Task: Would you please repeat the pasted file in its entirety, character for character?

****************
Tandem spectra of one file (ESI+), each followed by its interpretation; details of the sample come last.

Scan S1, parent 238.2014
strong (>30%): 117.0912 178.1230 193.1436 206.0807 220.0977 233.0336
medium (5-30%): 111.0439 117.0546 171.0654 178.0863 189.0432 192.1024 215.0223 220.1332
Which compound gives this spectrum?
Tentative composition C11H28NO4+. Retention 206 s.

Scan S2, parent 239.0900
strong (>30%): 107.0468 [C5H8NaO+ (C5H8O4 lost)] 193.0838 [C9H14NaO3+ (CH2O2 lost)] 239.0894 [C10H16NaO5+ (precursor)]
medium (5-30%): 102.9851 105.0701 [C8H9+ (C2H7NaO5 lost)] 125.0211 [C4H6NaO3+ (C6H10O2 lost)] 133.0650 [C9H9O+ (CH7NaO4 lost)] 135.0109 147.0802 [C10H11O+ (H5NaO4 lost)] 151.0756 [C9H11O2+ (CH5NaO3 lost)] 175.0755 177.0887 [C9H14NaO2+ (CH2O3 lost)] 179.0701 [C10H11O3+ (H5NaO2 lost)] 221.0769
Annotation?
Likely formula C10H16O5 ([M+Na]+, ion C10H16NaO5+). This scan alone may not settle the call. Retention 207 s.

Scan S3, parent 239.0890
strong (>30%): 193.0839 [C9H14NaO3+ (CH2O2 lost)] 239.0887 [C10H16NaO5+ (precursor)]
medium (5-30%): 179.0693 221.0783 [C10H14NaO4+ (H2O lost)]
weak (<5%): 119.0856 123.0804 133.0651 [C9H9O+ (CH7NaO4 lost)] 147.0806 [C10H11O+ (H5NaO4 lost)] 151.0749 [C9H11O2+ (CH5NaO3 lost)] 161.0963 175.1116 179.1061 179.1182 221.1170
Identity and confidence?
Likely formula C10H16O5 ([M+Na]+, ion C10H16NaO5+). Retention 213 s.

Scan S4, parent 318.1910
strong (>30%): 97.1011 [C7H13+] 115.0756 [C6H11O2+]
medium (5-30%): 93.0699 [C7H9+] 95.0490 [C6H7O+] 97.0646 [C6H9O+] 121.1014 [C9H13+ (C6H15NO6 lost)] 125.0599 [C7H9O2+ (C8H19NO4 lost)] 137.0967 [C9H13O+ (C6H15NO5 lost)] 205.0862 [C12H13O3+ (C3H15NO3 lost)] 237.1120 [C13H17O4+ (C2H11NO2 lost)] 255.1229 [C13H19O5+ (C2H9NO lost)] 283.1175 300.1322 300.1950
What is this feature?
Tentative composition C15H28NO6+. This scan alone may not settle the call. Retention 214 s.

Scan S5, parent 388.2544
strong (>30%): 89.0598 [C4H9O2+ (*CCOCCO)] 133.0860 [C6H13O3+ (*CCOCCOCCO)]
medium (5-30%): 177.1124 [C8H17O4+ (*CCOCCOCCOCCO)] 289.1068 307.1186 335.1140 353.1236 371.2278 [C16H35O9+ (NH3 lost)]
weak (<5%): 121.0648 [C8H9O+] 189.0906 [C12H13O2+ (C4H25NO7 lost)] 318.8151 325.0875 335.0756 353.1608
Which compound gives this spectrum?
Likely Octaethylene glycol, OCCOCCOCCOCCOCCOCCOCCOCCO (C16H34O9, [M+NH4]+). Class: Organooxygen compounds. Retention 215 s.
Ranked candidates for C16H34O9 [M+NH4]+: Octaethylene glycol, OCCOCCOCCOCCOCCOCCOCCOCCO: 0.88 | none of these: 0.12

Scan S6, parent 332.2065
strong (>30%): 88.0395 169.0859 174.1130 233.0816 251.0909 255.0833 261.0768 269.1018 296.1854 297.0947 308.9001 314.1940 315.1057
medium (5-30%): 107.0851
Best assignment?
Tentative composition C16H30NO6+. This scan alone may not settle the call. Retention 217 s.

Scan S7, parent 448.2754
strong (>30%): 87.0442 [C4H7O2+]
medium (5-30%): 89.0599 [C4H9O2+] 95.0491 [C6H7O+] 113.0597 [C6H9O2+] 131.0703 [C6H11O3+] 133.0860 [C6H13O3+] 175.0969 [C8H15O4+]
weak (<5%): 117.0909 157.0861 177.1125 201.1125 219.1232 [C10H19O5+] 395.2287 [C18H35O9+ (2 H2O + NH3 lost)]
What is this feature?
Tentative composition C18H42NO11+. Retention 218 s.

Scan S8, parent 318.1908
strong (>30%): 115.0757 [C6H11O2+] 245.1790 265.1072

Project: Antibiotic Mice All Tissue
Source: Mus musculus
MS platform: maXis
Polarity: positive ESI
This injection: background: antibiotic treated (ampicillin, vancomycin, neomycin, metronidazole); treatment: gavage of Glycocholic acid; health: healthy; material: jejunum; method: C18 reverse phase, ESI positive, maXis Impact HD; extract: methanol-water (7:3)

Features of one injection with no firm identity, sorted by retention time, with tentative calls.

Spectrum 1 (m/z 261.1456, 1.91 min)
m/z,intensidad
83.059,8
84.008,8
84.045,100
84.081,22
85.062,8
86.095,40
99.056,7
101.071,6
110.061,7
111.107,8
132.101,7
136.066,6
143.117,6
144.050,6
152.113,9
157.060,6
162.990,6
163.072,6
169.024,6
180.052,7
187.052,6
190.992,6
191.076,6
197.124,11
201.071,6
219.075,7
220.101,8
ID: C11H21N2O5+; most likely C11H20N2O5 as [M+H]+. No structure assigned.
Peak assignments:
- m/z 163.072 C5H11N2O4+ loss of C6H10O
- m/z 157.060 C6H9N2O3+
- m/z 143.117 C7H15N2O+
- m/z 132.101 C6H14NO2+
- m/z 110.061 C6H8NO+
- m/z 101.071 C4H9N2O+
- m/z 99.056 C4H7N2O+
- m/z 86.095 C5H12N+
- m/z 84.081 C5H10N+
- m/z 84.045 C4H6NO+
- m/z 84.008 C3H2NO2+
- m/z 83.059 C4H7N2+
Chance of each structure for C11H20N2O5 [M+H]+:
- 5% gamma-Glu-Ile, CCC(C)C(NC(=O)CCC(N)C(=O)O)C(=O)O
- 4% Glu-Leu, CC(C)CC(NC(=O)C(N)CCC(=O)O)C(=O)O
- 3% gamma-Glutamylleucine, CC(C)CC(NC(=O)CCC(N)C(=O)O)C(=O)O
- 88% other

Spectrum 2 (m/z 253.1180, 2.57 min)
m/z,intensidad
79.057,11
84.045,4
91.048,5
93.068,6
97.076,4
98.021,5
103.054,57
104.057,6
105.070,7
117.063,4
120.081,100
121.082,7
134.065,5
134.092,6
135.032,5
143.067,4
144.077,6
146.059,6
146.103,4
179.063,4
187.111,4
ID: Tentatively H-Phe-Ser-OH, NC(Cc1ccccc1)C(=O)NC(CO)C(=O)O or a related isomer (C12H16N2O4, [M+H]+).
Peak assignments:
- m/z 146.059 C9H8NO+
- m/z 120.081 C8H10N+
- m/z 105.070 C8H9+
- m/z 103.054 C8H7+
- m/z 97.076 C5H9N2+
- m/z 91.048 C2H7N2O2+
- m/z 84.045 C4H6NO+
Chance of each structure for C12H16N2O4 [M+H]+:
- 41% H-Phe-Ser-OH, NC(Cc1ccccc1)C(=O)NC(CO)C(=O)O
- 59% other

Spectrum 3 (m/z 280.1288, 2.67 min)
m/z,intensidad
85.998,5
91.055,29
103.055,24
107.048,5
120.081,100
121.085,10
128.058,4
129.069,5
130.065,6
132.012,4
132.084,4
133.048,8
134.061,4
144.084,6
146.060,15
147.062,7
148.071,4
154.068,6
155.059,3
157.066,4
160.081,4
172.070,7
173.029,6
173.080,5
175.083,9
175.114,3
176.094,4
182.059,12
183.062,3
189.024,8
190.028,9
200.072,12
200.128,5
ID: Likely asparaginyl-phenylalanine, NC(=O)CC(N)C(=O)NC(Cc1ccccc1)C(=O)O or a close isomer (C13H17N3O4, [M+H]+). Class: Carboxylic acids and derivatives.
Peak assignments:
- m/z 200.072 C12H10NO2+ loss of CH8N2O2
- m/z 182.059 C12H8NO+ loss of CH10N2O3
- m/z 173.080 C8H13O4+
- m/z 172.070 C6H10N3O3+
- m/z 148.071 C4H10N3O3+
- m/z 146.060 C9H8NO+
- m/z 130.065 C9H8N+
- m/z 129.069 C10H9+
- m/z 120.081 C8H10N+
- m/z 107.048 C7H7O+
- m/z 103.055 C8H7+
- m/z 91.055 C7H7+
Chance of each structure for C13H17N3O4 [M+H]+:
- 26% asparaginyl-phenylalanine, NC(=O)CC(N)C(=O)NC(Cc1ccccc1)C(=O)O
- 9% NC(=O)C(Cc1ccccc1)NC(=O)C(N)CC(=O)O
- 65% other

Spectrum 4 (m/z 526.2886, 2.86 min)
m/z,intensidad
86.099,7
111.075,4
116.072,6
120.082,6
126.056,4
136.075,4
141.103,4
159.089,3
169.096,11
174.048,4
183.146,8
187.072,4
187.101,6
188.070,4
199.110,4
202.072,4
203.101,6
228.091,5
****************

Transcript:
Tandem spectra of one file (ESI+), each followed by its interpretation; details of the sample come last.

Scan S1, parent 238.2014
strong (>30%): 117.0912 178.1230 193.1436 206.0807 220.0977 233.0336
medium (5-30%): 111.0439 117.0546 171.0654 178.0863 189.0432 192.1024 215.0223 220.1332
Which compound gives this spectrum?
Tentative composition C11H28NO4+. Retention 206 s.

Scan S2, parent 239.0900
strong (>30%): 107.0468 [C5H8NaO+ (C5H8O4 lost)] 193.0838 [C9H14NaO3+ (CH2O2 lost)] 239.0894 [C10H16NaO5+ (precursor)]
medium (5-30%): 102.9851 105.0701 [C8H9+ (C2H7NaO5 lost)] 125.0211 [C4H6NaO3+ (C6H10O2 lost)] 133.0650 [C9H9O+ (CH7NaO4 lost)] 135.0109 147.0802 [C10H11O+ (H5NaO4 lost)] 151.0756 [C9H11O2+ (CH5NaO3 lost)] 175.0755 177.0887 [C9H14NaO2+ (CH2O3 lost)] 179.0701 [C10H11O3+ (H5NaO2 lost)] 221.0769
Annotation?
Likely formula C10H16O5 ([M+Na]+, ion C10H16NaO5+). This scan alone may not settle the call. Retention 207 s.

Scan S3, parent 239.0890
strong (>30%): 193.0839 [C9H14NaO3+ (CH2O2 lost)] 239.0887 [C10H16NaO5+ (precursor)]
medium (5-30%): 179.0693 221.0783 [C10H14NaO4+ (H2O lost)]
weak (<5%): 119.0856 123.0804 133.0651 [C9H9O+ (CH7NaO4 lost)] 147.0806 [C10H11O+ (H5NaO4 lost)] 151.0749 [C9H11O2+ (CH5NaO3 lost)] 161.0963 175.1116 179.1061 179.1182 221.1170
Identity and confidence?
Likely formula C10H16O5 ([M+Na]+, ion C10H16NaO5+). Retention 213 s.

Scan S4, parent 318.1910
strong (>30%): 97.1011 [C7H13+] 115.0756 [C6H11O2+]
medium (5-30%): 93.0699 [C7H9+] 95.0490 [C6H7O+] 97.0646 [C6H9O+] 121.1014 [C9H13+ (C6H15NO6 lost)] 125.0599 [C7H9O2+ (C8H19NO4 lost)] 137.0967 [C9H13O+ (C6H15NO5 lost)] 205.0862 [C12H13O3+ (C3H15NO3 lost)] 237.1120 [C13H17O4+ (C2H11NO2 lost)] 255.1229 [C13H19O5+ (C2H9NO lost)] 283.1175 300.1322 300.1950
What is this feature?
Tentative composition C15H28NO6+. This scan alone may not settle the call. Retention 214 s.

Scan S5, parent 388.2544
strong (>30%): 89.0598 [C4H9O2+ (*CCOCCO)] 133.0860 [C6H13O3+ (*CCOCCOCCO)]
medium (5-30%): 177.1124 [C8H17O4+ (*CCOCCOCCOCCO)] 289.1068 307.1186 335.1140 353.1236 371.2278 [C16H35O9+ (NH3 lost)]
weak (<5%): 121.0648 [C8H9O+] 189.0906 [C12H13O2+ (C4H25NO7 lost)] 318.8151 325.0875 335.0756 353.1608
Which compound gives this spectrum?
Likely Octaethylene glycol, OCCOCCOCCOCCOCCOCCOCCOCCO (C16H34O9, [M+NH4]+). Class: Organooxygen compounds. Retention 215 s.
Ranked candidates for C16H34O9 [M+NH4]+: Octaethylene glycol, OCCOCCOCCOCCOCCOCCOCCOCCO: 0.88 | none of these: 0.12

Scan S6, parent 332.2065
strong (>30%): 88.0395 169.0859 174.1130 233.0816 251.0909 255.0833 261.0768 269.1018 296.1854 297.0947 308.9001 314.1940 315.1057
medium (5-30%): 107.0851
Best assignment?
Tentative composition C16H30NO6+. This scan alone may not settle the call. Retention 217 s.

Scan S7, parent 448.2754
strong (>30%): 87.0442 [C4H7O2+]
medium (5-30%): 89.0599 [C4H9O2+] 95.0491 [C6H7O+] 113.0597 [C6H9O2+] 131.0703 [C6H11O3+] 133.0860 [C6H13O3+] 175.0969 [C8H15O4+]
weak (<5%): 117.0909 157.0861 177.1125 201.1125 219.1232 [C10H19O5+] 395.2287 [C18H35O9+ (2 H2O + NH3 lost)]
What is this feature?
Tentative composition C18H42NO11+. Retention 218 s.

Scan S8, parent 318.1908
strong (>30%): 115.0757 [C6H11O2+] 245.1790 265.1072

Project: Antibiotic Mice All Tissue
Source: Mus musculus
MS platform: maXis
Polarity: positive ESI
This injection: background: antibiotic treated (ampicillin, vancomycin, neomycin, metronidazole); treatment: gavage of Glycocholic acid; health: healthy; material: jejunum; method: C18 reverse phase, ESI positive, maXis Impact HD; extract: methanol-water (7:3)

Features of one injection with no firm identity, sorted by retention time, with tentative calls.

Spectrum 1 (m/z 261.1456, 1.91 min)
m/z,intensidad
83.059,8
84.008,8
84.045,100
84.081,22
85.062,8
86.095,40
99.056,7
101.071,6
110.061,7
111.107,8
132.101,7
136.066,6
143.117,6
144.050,6
152.113,9
157.060,6
162.990,6
163.072,6
169.024,6
180.052,7
187.052,6
190.992,6
191.076,6
197.124,11
201.071,6
219.075,7
220.101,8
ID: C11H21N2O5+; most likely C11H20N2O5 as [M+H]+. No structure assigned.
Peak assignments:
- m/z 163.072 C5H11N2O4+ loss of C6H10O
- m/z 157.060 C6H9N2O3+
- m/z 143.117 C7H15N2O+
- m/z 132.101 C6H14NO2+
- m/z 110.061 C6H8NO+
- m/z 101.071 C4H9N2O+
- m/z 99.056 C4H7N2O+
- m/z 86.095 C5H12N+
- m/z 84.081 C5H10N+
- m/z 84.045 C4H6NO+
- m/z 84.008 C3H2NO2+
- m/z 83.059 C4H7N2+
Chance of each structure for C11H20N2O5 [M+H]+:
- 5% gamma-Glu-Ile, CCC(C)C(NC(=O)CCC(N)C(=O)O)C(=O)O
- 4% Glu-Leu, CC(C)CC(NC(=O)C(N)CCC(=O)O)C(=O)O
- 3% gamma-Glutamylleucine, CC(C)CC(NC(=O)CCC(N)C(=O)O)C(=O)O
- 88% other

Spectrum 2 (m/z 253.1180, 2.57 min)
m/z,intensidad
79.057,11
84.045,4
91.048,5
93.068,6
97.076,4
98.021,5
103.054,57
104.057,6
105.070,7
117.063,4
120.081,100
121.082,7
134.065,5
134.092,6
135.032,5
143.067,4
144.077,6
146.059,6
146.103,4
179.063,4
187.111,4
ID: Tentatively H-Phe-Ser-OH, NC(Cc1ccccc1)C(=O)NC(CO)C(=O)O or a related isomer (C12H16N2O4, [M+H]+).
Peak assignments:
- m/z 146.059 C9H8NO+
- m/z 120.081 C8H10N+
- m/z 105.070 C8H9+
- m/z 103.054 C8H7+
- m/z 97.076 C5H9N2+
- m/z 91.048 C2H7N2O2+
- m/z 84.045 C4H6NO+
Chance of each structure for C12H16N2O4 [M+H]+:
- 41% H-Phe-Ser-OH, NC(Cc1ccccc1)C(=O)NC(CO)C(=O)O
- 59% other

Spectrum 3 (m/z 280.1288, 2.67 min)
m/z,intensidad
85.998,5
91.055,29
103.055,24
107.048,5
120.081,100
121.085,10
128.058,4
129.069,5
130.065,6
132.012,4
132.084,4
133.048,8
134.061,4
144.084,6
146.060,15
147.062,7
148.071,4
154.068,6
155.059,3
157.066,4
160.081,4
172.070,7
173.029,6
173.080,5
175.083,9
175.114,3
176.094,4
182.059,12
183.062,3
189.024,8
190.028,9
200.072,12
200.128,5
ID: Likely asparaginyl-phenylalanine, NC(=O)CC(N)C(=O)NC(Cc1ccccc1)C(=O)O or a close isomer (C13H17N3O4, [M+H]+). Class: Carboxylic acids and derivatives.
Peak assignments:
- m/z 200.072 C12H10NO2+ loss of CH8N2O2
- m/z 182.059 C12H8NO+ loss of CH10N2O3
- m/z 173.080 C8H13O4+
- m/z 172.070 C6H10N3O3+
- m/z 148.071 C4H10N3O3+
- m/z 146.060 C9H8NO+
- m/z 130.065 C9H8N+
- m/z 129.069 C10H9+
- m/z 120.081 C8H10N+
- m/z 107.048 C7H7O+
- m/z 103.055 C8H7+
- m/z 91.055 C7H7+
Chance of each structure for C13H17N3O4 [M+H]+:
- 26% asparaginyl-phenylalanine, NC(=O)CC(N)C(=O)NC(Cc1ccccc1)C(=O)O
- 9% NC(=O)C(Cc1ccccc1)NC(=O)C(N)CC(=O)O
- 65% other

Spectrum 4 (m/z 526.2886, 2.86 min)
m/z,intensidad
86.099,7
111.075,4
116.072,6
120.082,6
126.056,4
136.075,4
141.103,4
159.089,3
169.096,11
174.048,4
183.146,8
187.072,4
187.101,6
188.070,4
199.110,4
202.072,4
203.101,6
228.091,5